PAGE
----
Killings By Police March

Councilman Andy King, left, holds a sign as he marches with dozens of protestors just west of the Outerbridge Crossing in New Jersey on their way to Washington, Monday, April 13, 2015. The group, which plans to reach the nations capital next week, is protesting numerous police shootings across the nation. (AP Photo/Northjersey.com, Kevin R. Wexler)

In the wake of high profile killings such as Walter Scott, Eric Garner, and Michael Brown, use of force by police officers is now a national discussion that has a history in Washington, D.C.

In 1998 the Washington Post reported that the Metropolitan Police Department (MPD) was the deadliest police force in America.

Though MPD’s reputation improved, following the establishment of a Memorandum of Agreement between the city, MPD and Department of Justice in 2001, the agreement was recommended for early termination, ending in 2008, under the condition that the department continues to meet its reporting requirements.

Residents and local organizations remain concerned with the use of force by MPD, which is a conversation MPD is reluctant to have. “We’re not going to discuss our Use of Force policy,” Lt. Sean Conboy of the second district told the AFRO.

Conboy declined to clarify the “less-than-lethal projectiles” regulation of MPD’s “Use of Force” policy which states, “Consistent with the Department’s philosophy of using only the minimum amount of force necessary to control or subdue potentially violent subjects, less-than-lethal projectiles may be used only by authorized members with appropriate specialized training.”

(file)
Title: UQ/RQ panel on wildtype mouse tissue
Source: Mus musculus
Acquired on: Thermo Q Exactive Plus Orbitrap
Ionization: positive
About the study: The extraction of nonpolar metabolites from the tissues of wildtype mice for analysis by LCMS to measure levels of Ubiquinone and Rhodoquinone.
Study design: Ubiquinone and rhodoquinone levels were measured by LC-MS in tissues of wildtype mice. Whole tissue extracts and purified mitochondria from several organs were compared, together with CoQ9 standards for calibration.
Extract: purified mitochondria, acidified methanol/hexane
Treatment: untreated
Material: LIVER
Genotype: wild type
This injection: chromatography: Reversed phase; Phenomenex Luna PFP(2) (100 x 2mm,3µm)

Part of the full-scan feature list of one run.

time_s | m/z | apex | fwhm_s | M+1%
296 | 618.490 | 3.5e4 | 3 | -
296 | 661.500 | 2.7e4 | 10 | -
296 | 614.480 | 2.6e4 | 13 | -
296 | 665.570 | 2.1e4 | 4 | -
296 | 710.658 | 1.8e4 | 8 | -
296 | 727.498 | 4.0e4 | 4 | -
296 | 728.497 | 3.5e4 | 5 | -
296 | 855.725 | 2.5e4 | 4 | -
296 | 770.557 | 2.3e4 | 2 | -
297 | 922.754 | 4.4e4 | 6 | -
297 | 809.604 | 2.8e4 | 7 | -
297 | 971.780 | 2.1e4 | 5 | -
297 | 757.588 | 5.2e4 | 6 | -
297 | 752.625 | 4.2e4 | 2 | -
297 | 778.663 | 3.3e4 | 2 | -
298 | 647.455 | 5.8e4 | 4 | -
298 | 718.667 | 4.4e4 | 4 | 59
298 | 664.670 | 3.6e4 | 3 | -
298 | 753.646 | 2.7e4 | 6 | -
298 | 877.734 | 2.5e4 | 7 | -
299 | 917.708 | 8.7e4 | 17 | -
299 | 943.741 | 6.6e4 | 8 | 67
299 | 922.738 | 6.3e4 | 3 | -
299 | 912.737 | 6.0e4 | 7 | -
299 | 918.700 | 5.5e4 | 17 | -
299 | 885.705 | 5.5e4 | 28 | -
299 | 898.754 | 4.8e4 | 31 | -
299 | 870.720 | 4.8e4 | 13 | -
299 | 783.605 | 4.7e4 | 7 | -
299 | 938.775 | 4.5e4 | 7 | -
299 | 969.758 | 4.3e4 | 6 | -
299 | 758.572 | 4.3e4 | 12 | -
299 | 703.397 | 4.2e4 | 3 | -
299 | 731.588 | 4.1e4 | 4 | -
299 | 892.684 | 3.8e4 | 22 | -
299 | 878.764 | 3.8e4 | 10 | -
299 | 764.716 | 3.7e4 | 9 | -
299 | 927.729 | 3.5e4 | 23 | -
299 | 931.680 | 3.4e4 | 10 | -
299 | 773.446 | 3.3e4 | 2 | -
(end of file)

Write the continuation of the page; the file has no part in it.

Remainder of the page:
Conboy would not say who the “authorized members” are and whether or not all MPD members are trained to use non-deadly force.

Instead, he said that the policy is clear enough, offering a regurgitation of the policy: “We have non-lethal implements that we can deploy.”

Even with a “Use of Force” policy, a local ABC News station reported video footage from a cell phone that captured several MPD officers aggressively initiating arrests on a married couple, Forrest and Chadon Boggs, on the 1500 block of E Street NE on April 1.

The video shows Chadon being shoved to the ground by an officer after she watched another officer straddle her husband’s back while he was on the ground.

Forrest was accused of spitting on a police car and the couple was charged with assaulting an officer. Both were taken to a hospital and Chadon received four stitches.

The department’s Public Information Office did not return phone calls from the AFRO regarding use of force documentation, police training, and questions on language within the “Use of Force” policy.

National Association Against Police Brutality President Jonathan Newton offered an interpretation of MPD’s less-than-lethal projectile regulation based on his years as a police officer in Georgia, Ala. According to Newton, a University of the District of Columbia law student, each officer must be trained and certified to use non-lethal weapons on their belt – OC spray, ASP baton, and taser gun.

“Every so often, you’re supposed to get recertified on whatever you wear on your belt,” he said. “Depending on the police department, most guys choose what to wear on their belt. If he falls out of certification for use of force on an ASP baton or OC spray, now he’s not really allowed to use that. That creates problems because you have less choices to use. Now all he has is lethal force and some hand cuffs.”

Stating that use of force policies are difficult to enforce without video recordings, Newton is a proponent of body cameras within the MPD and elsewhere.

In Slager’s case, who has since been terminated from the North Charleston Police Department and charged with murder, Newton said the ex-officer did what others have done but gotten away with. “The wheels of justice are moving not because another unarmed Black man was shot and killed by another White officer,” he said. “The wheels of justice are moving because an unarmed Black man was shot and killed by another White officer and it was caught on video.”

According to American Civil Liberties Union of the Nation’s Capital Policy and Advocacy Director Seema Sadanandan, the MPD may be defensive over its “Use of Force” policy. “I think that what is cause for concern is the aggressive enforcement of low level offenses in the Black community,” she said. “I think that there is certainly something broken in our local justice system. Use of force is certainly an issue.”